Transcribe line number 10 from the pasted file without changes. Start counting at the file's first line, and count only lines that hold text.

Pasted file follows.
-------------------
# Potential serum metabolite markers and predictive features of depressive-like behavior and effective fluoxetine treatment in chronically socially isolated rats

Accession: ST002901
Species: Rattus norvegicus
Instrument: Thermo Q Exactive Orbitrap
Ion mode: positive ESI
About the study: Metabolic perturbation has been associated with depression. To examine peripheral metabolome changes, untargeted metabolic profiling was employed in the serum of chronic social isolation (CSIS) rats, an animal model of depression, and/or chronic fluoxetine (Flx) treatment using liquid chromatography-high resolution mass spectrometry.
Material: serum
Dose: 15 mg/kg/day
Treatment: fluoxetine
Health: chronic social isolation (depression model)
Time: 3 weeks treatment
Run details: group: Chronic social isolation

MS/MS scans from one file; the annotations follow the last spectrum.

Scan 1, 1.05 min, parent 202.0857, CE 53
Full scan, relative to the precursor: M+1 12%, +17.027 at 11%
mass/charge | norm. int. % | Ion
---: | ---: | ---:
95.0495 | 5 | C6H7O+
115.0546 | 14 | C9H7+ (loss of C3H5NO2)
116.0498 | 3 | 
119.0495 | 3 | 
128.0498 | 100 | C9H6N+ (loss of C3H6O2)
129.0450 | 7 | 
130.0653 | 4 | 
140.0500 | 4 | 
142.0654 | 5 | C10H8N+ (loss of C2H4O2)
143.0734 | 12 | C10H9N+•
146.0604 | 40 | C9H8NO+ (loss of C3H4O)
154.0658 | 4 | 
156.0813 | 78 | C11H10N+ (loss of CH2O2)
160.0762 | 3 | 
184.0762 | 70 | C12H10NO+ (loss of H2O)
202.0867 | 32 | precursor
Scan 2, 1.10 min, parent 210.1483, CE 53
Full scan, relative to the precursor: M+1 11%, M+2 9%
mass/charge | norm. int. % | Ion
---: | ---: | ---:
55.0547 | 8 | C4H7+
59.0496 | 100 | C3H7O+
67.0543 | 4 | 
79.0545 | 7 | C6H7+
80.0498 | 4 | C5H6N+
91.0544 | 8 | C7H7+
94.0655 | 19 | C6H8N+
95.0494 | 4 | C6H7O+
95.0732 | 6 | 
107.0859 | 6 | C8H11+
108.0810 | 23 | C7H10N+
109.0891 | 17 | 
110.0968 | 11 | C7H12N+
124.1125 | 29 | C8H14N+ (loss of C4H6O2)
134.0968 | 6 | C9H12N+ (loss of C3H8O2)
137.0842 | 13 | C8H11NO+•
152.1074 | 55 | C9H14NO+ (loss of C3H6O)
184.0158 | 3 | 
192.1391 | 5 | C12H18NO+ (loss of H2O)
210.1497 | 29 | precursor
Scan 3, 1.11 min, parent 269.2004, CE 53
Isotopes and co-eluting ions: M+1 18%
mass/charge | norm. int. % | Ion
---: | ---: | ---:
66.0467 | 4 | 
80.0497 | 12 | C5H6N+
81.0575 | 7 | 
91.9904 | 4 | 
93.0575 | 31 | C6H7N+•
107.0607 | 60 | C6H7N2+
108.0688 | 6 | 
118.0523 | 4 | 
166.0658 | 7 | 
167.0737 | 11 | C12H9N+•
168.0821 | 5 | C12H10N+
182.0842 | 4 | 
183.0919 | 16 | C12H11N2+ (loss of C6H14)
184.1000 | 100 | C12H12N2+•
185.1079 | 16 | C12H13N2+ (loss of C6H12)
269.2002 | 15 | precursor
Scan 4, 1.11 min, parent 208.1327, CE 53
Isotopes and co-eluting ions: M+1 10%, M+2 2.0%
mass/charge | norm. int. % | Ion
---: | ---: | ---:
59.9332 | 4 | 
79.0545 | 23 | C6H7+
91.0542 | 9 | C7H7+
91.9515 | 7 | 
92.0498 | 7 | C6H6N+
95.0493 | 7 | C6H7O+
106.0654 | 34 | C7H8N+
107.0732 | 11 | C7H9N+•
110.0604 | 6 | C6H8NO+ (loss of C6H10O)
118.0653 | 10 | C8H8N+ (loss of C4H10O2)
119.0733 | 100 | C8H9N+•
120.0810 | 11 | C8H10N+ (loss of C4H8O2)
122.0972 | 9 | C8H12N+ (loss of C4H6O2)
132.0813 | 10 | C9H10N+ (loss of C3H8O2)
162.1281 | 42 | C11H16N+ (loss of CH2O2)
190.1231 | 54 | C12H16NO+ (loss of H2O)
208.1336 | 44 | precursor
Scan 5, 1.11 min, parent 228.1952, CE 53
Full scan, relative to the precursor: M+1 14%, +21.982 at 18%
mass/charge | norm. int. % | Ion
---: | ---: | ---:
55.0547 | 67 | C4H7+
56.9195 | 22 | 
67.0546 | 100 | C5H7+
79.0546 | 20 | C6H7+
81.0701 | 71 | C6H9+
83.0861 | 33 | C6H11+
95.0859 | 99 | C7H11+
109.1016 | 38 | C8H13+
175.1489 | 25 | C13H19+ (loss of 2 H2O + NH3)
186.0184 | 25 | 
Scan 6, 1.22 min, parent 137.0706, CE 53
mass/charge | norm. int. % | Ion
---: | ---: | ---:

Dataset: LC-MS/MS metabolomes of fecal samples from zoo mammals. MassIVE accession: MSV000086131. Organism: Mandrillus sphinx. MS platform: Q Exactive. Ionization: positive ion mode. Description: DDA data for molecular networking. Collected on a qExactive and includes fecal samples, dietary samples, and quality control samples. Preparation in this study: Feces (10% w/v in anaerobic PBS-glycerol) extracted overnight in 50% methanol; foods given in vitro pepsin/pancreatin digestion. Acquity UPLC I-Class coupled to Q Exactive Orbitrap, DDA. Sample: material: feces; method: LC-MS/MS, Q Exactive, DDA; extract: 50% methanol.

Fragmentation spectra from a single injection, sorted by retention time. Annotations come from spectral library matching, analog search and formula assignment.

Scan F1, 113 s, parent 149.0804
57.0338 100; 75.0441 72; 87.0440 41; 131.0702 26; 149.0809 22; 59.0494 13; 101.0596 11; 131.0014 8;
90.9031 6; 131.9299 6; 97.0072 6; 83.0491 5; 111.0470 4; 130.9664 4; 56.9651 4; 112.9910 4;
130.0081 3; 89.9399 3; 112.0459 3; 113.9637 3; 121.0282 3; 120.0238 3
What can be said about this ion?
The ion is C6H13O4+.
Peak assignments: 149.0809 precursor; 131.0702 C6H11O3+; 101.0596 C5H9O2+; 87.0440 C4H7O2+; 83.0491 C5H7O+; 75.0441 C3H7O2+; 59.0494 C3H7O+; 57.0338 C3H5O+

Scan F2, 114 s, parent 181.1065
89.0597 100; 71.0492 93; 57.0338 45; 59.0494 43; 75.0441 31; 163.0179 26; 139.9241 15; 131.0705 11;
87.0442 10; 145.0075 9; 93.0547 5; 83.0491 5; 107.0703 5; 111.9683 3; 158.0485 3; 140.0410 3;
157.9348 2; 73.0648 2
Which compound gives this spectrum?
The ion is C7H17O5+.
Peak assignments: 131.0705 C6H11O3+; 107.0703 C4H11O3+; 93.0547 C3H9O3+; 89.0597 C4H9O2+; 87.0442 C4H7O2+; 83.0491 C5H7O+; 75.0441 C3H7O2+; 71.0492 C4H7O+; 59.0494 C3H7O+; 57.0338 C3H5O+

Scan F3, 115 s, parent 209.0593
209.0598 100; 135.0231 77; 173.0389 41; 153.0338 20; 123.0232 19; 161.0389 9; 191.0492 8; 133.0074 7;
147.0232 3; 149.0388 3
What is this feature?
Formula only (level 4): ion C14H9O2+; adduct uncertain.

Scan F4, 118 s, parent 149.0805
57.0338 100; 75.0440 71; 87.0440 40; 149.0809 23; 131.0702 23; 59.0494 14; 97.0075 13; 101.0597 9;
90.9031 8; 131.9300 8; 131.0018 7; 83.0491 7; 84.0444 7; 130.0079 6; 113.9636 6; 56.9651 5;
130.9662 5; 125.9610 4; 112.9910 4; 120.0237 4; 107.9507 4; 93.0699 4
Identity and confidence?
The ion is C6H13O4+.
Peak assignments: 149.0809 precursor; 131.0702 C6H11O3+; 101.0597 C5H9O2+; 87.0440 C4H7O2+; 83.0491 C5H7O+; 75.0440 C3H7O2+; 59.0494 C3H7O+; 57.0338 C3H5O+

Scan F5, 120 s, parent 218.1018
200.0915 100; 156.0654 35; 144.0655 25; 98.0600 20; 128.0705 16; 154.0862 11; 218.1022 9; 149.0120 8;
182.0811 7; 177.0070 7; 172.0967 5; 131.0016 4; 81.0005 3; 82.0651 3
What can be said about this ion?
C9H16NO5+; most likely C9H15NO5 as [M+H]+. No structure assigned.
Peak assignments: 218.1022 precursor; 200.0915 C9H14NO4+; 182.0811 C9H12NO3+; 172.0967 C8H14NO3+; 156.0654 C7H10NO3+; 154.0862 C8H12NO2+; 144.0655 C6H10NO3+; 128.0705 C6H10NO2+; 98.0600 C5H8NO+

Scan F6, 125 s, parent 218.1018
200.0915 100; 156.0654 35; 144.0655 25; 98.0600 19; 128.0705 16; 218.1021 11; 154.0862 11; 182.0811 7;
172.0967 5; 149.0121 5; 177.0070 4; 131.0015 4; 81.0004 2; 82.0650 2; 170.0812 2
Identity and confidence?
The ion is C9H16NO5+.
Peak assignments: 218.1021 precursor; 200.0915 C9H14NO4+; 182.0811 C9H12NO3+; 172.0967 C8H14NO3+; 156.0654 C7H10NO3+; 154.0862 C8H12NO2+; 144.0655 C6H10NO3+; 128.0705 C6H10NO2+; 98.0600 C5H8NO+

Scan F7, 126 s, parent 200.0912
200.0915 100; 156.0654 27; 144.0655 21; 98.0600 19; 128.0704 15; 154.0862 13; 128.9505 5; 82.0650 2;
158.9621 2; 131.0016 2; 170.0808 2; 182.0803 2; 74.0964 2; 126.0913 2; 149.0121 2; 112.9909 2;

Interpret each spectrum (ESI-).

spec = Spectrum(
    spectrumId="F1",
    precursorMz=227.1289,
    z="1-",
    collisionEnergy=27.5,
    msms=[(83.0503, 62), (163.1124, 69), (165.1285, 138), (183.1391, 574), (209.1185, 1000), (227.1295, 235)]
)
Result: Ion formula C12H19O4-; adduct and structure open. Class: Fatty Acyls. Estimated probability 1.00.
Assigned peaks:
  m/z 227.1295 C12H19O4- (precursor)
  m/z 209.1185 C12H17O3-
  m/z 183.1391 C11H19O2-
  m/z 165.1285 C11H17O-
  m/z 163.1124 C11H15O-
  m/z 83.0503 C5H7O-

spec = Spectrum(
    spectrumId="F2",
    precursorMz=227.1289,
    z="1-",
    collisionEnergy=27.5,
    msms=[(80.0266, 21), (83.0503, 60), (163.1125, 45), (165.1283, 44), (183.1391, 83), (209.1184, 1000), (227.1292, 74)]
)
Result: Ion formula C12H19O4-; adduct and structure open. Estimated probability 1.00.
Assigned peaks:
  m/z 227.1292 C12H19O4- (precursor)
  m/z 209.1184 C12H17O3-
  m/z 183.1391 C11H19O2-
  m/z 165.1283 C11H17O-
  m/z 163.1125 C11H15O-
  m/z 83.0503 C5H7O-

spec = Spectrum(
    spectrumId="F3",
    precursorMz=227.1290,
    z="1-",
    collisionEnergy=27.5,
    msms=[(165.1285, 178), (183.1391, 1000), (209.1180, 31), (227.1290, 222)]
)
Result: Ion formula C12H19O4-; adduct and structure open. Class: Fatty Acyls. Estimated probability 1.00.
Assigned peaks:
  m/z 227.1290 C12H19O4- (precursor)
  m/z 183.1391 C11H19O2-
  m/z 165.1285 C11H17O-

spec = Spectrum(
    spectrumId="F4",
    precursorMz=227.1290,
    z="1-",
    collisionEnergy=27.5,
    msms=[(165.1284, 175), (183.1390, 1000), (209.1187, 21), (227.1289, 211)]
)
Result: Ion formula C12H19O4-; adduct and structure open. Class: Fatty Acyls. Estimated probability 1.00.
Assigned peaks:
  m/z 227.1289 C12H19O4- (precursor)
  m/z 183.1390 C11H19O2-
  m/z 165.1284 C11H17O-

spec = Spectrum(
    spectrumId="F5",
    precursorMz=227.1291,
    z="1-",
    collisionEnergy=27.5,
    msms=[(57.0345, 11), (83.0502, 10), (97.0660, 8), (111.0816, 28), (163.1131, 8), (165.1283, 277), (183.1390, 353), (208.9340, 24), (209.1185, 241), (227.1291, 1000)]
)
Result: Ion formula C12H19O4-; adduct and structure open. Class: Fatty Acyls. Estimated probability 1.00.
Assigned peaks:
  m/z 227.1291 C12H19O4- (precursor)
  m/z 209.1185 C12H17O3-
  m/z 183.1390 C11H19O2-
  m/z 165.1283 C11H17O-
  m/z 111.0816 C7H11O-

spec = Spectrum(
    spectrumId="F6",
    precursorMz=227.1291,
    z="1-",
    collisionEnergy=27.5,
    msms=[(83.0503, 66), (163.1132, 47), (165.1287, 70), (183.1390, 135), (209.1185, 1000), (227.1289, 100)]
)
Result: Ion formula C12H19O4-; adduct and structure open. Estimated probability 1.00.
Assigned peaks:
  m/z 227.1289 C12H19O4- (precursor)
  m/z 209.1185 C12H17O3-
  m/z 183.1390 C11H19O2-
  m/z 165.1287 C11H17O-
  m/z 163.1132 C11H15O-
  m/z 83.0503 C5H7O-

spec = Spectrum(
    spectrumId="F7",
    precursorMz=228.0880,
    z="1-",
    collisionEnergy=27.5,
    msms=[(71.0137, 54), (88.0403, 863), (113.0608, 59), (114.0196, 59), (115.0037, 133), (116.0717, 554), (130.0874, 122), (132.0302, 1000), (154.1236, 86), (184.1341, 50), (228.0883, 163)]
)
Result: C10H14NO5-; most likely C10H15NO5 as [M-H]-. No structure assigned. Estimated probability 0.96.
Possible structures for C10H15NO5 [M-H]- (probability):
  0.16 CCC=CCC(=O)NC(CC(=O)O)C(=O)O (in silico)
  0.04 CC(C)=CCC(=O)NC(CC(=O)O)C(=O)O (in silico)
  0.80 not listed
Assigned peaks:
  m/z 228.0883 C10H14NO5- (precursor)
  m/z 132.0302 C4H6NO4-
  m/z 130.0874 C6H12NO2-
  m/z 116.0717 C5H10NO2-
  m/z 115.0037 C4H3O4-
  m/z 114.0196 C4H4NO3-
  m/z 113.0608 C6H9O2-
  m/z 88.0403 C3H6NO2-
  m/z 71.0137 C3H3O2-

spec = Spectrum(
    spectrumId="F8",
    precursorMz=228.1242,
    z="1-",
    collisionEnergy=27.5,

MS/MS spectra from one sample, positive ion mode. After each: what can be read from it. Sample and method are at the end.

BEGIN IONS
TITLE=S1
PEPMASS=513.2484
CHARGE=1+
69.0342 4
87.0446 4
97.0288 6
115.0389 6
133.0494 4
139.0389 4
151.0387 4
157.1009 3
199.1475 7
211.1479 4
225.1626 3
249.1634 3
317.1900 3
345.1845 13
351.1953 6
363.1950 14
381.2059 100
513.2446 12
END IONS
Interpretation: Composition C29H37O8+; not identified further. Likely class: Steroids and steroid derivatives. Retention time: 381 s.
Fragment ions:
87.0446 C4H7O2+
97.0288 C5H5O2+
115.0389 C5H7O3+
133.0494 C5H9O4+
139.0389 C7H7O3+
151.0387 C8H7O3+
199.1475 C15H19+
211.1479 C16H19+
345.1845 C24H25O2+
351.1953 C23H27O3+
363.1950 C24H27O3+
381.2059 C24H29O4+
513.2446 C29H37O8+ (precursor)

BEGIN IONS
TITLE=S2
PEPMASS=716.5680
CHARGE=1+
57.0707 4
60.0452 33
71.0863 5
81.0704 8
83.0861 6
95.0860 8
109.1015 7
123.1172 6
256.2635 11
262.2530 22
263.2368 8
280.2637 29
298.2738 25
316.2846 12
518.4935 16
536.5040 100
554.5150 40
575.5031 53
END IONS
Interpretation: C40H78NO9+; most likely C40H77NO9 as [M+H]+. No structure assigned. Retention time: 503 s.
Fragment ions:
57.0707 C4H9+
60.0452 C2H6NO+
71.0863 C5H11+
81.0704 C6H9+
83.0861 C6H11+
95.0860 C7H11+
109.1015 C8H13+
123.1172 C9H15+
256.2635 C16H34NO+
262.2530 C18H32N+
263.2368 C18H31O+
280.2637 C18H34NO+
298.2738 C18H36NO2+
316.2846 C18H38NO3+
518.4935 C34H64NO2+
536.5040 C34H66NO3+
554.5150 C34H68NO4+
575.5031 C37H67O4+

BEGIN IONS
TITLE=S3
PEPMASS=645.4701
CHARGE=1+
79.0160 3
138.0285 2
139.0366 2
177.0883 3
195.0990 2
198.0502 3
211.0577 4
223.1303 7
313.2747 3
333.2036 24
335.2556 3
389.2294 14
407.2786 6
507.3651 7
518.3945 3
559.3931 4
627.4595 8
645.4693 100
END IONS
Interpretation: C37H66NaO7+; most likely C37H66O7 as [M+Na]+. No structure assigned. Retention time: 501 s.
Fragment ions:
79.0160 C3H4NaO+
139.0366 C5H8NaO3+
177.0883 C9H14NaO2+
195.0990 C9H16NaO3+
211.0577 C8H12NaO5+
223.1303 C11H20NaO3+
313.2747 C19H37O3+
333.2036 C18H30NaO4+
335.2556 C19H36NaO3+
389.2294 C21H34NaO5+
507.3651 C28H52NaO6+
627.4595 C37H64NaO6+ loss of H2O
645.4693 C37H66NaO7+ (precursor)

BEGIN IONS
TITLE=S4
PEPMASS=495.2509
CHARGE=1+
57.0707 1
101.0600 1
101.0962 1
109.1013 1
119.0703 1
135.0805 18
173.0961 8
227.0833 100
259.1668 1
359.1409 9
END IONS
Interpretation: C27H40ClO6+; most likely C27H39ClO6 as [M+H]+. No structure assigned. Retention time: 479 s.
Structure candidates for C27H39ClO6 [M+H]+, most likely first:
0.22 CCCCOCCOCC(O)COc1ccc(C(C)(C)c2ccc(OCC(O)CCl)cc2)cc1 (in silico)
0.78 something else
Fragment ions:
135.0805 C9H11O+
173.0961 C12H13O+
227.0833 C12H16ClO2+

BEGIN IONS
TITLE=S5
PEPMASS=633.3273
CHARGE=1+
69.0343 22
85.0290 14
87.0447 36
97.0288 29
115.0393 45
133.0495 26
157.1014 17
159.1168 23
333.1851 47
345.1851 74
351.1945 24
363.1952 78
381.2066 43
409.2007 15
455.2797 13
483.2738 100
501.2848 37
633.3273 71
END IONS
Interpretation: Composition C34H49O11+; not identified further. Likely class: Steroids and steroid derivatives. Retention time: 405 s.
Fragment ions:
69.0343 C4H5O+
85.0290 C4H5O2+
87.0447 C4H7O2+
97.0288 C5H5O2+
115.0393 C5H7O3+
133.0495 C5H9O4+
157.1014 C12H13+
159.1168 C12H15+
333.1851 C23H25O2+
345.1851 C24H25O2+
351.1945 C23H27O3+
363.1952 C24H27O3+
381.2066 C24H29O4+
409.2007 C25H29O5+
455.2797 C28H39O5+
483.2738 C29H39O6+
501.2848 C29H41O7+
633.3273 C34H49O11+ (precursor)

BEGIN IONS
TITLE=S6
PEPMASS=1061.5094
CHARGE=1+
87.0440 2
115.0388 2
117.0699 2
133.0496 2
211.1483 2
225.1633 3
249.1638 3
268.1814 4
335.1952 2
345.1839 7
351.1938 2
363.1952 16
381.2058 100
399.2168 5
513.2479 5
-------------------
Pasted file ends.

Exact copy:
Health: chronic social isolation (depression model)